(b) Those elements of creation (the "twilight" creations and the "rest" of Shabbos) that followed man's own and that represent a latter stage in the fulfillment of his function in G‑d's world.

Our Sages compare G‑d to an architect who provides his workers with the raw materials, the tools and the blueprint with which to construct the edifice he has designed. The tools and materials are our faculties and our world's resources, the blueprint is the Torah, and the completed edifice is the world of Moshiach.

Thus, when the Torah says in the opening verses of Genesis, "And the world was without form and void, and darkness was upon the face of the deep; and the spirit of G‑d hovered upon the waters," the Midrash expounds: "`The spirit of G‑d hovered' - this is the spirit of Moshiach." The spirit of Moshiach is the soul of creation itself, for the Messianic Era is the realization of the world which G‑d envisioned at creation.

But what will we do after this goal has been achieved, after we have eradicated evil and ignorance from the face of the earth? Is history over? Does humanity enter a "golden age" of retirement? G‑d is infinite and He has created us in His image. So our potential for perfection is also infinite: after we attain what is to our eyes the ultimate in perfection, we recognize that another, higher perfection awaits beyond our present horizon of achievement.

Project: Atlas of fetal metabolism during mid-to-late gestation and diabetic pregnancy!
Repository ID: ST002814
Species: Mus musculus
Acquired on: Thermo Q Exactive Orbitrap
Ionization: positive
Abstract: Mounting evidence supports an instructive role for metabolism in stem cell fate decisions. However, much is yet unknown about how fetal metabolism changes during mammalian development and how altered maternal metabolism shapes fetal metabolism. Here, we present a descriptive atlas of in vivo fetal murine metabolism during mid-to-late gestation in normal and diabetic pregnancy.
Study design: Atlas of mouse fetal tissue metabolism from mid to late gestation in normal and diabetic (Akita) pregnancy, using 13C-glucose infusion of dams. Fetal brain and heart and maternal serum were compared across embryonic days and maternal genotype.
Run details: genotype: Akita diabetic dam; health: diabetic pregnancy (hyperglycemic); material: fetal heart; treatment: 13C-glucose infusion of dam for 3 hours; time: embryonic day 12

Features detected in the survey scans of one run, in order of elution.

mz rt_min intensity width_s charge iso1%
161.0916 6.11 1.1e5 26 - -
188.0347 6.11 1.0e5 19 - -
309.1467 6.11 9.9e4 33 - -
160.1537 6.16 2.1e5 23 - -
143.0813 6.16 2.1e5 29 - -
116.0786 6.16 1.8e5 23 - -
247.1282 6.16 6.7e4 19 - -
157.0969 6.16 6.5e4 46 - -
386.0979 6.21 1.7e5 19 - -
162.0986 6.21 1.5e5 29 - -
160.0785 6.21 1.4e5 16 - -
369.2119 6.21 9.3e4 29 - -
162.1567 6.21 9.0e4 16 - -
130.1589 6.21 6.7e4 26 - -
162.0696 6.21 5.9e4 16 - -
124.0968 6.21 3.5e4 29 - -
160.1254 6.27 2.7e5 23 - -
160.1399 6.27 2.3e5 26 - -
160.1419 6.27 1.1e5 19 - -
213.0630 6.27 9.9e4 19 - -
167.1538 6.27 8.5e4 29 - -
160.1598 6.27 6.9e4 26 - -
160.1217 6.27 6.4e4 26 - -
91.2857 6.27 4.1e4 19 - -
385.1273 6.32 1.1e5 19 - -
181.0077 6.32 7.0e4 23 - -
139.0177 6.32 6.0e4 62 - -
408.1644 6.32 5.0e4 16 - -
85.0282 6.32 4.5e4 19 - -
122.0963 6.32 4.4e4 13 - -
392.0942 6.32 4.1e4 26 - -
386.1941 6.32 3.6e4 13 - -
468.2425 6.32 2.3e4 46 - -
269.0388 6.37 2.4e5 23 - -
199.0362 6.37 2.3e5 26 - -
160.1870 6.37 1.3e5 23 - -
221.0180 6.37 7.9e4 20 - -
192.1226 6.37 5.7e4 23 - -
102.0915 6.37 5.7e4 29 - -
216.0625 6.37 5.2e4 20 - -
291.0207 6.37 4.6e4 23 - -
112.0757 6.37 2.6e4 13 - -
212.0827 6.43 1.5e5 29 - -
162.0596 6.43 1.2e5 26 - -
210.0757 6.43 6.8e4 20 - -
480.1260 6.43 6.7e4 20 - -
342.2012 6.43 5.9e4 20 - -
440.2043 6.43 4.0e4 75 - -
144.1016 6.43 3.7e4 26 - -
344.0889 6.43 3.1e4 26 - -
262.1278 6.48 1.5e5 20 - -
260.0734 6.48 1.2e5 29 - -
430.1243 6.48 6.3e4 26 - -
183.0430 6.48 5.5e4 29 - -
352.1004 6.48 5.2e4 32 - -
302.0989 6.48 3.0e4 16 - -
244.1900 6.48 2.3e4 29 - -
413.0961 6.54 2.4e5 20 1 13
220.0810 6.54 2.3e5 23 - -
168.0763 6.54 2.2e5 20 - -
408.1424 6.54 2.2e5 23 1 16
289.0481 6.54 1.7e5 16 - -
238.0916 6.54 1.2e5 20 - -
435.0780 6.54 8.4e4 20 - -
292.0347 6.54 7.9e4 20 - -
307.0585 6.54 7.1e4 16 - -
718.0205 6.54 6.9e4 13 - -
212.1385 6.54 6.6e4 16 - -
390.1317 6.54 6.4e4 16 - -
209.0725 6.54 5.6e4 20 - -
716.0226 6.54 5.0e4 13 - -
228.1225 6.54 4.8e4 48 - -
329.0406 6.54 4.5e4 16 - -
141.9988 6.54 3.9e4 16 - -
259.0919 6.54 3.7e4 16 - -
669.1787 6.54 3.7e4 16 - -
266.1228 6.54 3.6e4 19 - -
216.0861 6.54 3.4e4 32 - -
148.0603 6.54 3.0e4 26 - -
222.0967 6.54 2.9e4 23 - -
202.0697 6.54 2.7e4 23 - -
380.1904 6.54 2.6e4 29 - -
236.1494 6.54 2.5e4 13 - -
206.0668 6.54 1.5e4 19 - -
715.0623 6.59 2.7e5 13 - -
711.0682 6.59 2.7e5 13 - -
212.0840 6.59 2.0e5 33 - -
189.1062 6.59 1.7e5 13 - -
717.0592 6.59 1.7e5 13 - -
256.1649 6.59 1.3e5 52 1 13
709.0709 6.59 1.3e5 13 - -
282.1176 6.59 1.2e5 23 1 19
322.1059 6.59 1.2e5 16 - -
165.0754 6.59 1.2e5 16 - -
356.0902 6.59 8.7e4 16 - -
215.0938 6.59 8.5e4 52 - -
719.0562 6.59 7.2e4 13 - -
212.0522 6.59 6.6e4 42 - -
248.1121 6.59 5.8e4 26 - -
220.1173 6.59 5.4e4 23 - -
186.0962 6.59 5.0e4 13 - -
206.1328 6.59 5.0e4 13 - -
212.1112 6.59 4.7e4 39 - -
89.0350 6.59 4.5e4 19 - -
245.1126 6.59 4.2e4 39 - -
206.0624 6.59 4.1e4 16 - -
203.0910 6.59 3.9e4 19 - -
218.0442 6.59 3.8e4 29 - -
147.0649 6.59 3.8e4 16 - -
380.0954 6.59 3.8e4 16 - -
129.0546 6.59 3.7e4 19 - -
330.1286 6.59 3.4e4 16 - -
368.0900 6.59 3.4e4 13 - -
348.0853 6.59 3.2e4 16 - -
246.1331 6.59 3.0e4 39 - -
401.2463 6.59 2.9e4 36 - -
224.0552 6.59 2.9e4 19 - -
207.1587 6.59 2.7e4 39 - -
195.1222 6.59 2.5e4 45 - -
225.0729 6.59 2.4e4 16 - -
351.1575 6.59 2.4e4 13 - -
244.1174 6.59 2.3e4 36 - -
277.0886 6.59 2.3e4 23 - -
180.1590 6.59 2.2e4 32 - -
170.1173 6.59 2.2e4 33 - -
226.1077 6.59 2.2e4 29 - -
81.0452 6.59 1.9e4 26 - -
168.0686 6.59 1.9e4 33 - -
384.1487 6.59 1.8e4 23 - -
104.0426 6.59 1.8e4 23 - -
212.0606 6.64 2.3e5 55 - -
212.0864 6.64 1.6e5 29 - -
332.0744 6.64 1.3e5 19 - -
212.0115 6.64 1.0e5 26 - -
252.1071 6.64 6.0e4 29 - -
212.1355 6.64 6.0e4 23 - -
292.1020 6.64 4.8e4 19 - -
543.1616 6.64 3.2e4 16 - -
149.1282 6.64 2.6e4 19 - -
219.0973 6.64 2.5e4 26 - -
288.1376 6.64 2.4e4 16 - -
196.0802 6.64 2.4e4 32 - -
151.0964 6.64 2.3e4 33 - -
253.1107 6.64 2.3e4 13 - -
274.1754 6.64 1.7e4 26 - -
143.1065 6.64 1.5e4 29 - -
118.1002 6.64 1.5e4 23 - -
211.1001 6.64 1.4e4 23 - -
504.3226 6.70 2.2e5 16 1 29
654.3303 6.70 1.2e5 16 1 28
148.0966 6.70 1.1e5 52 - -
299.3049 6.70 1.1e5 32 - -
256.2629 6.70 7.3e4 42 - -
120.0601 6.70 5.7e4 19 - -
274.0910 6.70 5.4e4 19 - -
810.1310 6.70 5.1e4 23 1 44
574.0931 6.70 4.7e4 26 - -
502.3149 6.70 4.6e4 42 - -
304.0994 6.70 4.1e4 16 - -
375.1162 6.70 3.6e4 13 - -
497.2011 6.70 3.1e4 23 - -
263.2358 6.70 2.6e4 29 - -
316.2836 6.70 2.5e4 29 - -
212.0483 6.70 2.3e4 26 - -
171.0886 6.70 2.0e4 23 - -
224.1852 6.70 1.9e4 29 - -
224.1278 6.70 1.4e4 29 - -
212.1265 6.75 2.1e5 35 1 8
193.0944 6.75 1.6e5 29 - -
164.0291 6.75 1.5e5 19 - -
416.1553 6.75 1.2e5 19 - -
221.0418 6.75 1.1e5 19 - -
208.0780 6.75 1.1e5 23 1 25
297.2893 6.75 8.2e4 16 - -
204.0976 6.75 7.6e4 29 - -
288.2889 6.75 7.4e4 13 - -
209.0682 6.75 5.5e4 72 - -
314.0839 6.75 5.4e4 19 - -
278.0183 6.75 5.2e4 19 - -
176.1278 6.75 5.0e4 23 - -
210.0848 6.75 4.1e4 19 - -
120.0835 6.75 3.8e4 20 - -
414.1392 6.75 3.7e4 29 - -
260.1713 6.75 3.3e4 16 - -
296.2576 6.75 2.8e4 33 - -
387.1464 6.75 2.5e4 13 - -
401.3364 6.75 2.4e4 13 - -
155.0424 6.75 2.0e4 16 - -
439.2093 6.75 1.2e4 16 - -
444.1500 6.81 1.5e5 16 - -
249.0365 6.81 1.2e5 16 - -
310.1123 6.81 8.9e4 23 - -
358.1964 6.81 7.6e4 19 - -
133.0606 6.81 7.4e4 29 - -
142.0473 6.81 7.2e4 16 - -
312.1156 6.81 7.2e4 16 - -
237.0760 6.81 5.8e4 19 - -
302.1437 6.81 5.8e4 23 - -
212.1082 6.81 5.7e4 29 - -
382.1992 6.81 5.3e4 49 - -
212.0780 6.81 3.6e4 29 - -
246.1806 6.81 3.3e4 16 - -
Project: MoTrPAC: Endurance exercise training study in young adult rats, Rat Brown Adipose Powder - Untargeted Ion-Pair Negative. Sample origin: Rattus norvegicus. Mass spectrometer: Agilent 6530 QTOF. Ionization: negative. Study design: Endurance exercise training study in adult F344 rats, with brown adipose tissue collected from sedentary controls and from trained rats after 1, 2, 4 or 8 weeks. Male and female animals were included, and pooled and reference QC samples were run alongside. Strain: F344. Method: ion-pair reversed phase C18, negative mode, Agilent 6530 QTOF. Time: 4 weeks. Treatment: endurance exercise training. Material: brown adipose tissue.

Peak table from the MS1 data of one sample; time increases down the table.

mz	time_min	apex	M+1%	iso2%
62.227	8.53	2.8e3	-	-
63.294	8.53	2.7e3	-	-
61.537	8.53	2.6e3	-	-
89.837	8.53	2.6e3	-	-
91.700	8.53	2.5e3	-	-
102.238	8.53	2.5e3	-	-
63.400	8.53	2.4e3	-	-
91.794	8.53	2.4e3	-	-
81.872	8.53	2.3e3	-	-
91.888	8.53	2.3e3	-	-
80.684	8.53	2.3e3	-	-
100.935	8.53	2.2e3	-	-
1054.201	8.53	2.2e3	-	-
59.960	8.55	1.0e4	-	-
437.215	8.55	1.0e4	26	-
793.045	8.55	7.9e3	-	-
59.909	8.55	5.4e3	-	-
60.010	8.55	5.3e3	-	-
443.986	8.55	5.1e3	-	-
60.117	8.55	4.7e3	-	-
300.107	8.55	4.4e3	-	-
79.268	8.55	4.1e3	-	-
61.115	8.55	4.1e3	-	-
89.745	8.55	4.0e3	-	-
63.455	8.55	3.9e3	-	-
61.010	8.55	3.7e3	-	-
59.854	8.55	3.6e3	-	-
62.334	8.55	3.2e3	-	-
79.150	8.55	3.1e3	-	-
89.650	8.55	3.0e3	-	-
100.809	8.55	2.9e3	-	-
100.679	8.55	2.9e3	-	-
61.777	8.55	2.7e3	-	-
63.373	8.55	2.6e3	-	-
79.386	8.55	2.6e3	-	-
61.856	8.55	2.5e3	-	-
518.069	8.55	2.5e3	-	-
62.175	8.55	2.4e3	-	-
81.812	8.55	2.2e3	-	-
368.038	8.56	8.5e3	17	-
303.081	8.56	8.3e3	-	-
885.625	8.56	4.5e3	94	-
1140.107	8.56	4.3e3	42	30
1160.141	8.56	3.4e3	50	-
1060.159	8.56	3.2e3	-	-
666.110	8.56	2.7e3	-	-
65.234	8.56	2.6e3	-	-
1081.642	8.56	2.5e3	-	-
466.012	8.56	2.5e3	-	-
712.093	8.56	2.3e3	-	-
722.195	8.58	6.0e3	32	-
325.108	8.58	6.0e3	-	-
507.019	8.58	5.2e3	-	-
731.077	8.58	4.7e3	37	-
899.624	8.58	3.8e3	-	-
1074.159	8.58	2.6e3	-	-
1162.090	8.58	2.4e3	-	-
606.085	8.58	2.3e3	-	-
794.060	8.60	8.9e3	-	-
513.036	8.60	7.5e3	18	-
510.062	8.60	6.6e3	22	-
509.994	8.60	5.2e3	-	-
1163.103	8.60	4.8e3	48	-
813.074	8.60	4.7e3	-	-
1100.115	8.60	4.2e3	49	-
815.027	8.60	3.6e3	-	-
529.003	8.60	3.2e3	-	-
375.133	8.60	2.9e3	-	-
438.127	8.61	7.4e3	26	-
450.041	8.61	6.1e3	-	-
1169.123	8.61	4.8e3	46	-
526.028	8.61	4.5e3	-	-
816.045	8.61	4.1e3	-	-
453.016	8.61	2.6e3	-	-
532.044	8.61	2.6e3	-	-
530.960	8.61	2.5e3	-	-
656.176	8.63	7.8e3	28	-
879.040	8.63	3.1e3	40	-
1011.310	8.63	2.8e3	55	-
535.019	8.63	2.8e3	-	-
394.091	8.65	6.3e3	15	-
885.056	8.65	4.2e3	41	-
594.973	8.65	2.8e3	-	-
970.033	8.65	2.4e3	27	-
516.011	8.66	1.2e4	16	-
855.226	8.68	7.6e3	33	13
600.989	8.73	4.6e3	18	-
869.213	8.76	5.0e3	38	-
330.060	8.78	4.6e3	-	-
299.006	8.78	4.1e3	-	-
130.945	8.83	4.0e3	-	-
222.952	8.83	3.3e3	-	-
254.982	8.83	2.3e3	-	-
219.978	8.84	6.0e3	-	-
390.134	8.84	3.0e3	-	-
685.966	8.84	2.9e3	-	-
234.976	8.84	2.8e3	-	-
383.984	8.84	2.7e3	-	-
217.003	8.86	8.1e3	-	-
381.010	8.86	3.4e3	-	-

But there is a major difference between our current quest to perfect our world and the future challenges of a post-Moshiach world. Today, the focus of our efforts lies in combating the negative. Virtually all "achievement" is defined in these terms: a disease cured, a criminal rehabilitated, a street cleaned. Doing good means feeding the hungry, enlightening the ignorant, bringing peace to warring factions. So our vision of perfection is the obliteration of all evil and suffering from the face of the earth.

And yet, there also exists a higher mode refinement and development. Not the development of an evil-free society, but development within the realm of good itself. Not the separation of the gold from the dross, but a refinement of the gold itself, to attain a new, unprecedented level of quality.

Snippets Of Future

In his commentary on Genesis, Nachmanides writes that G‑d's six days of creation correspond to the six millennia of human endeavor. Just as the six days of creation culminate in a seventh day of Divine withdrawal and rest, 6,000 years of human achievement result in the "day of eternal Shabbos and tranquility" - the era of Moshiach.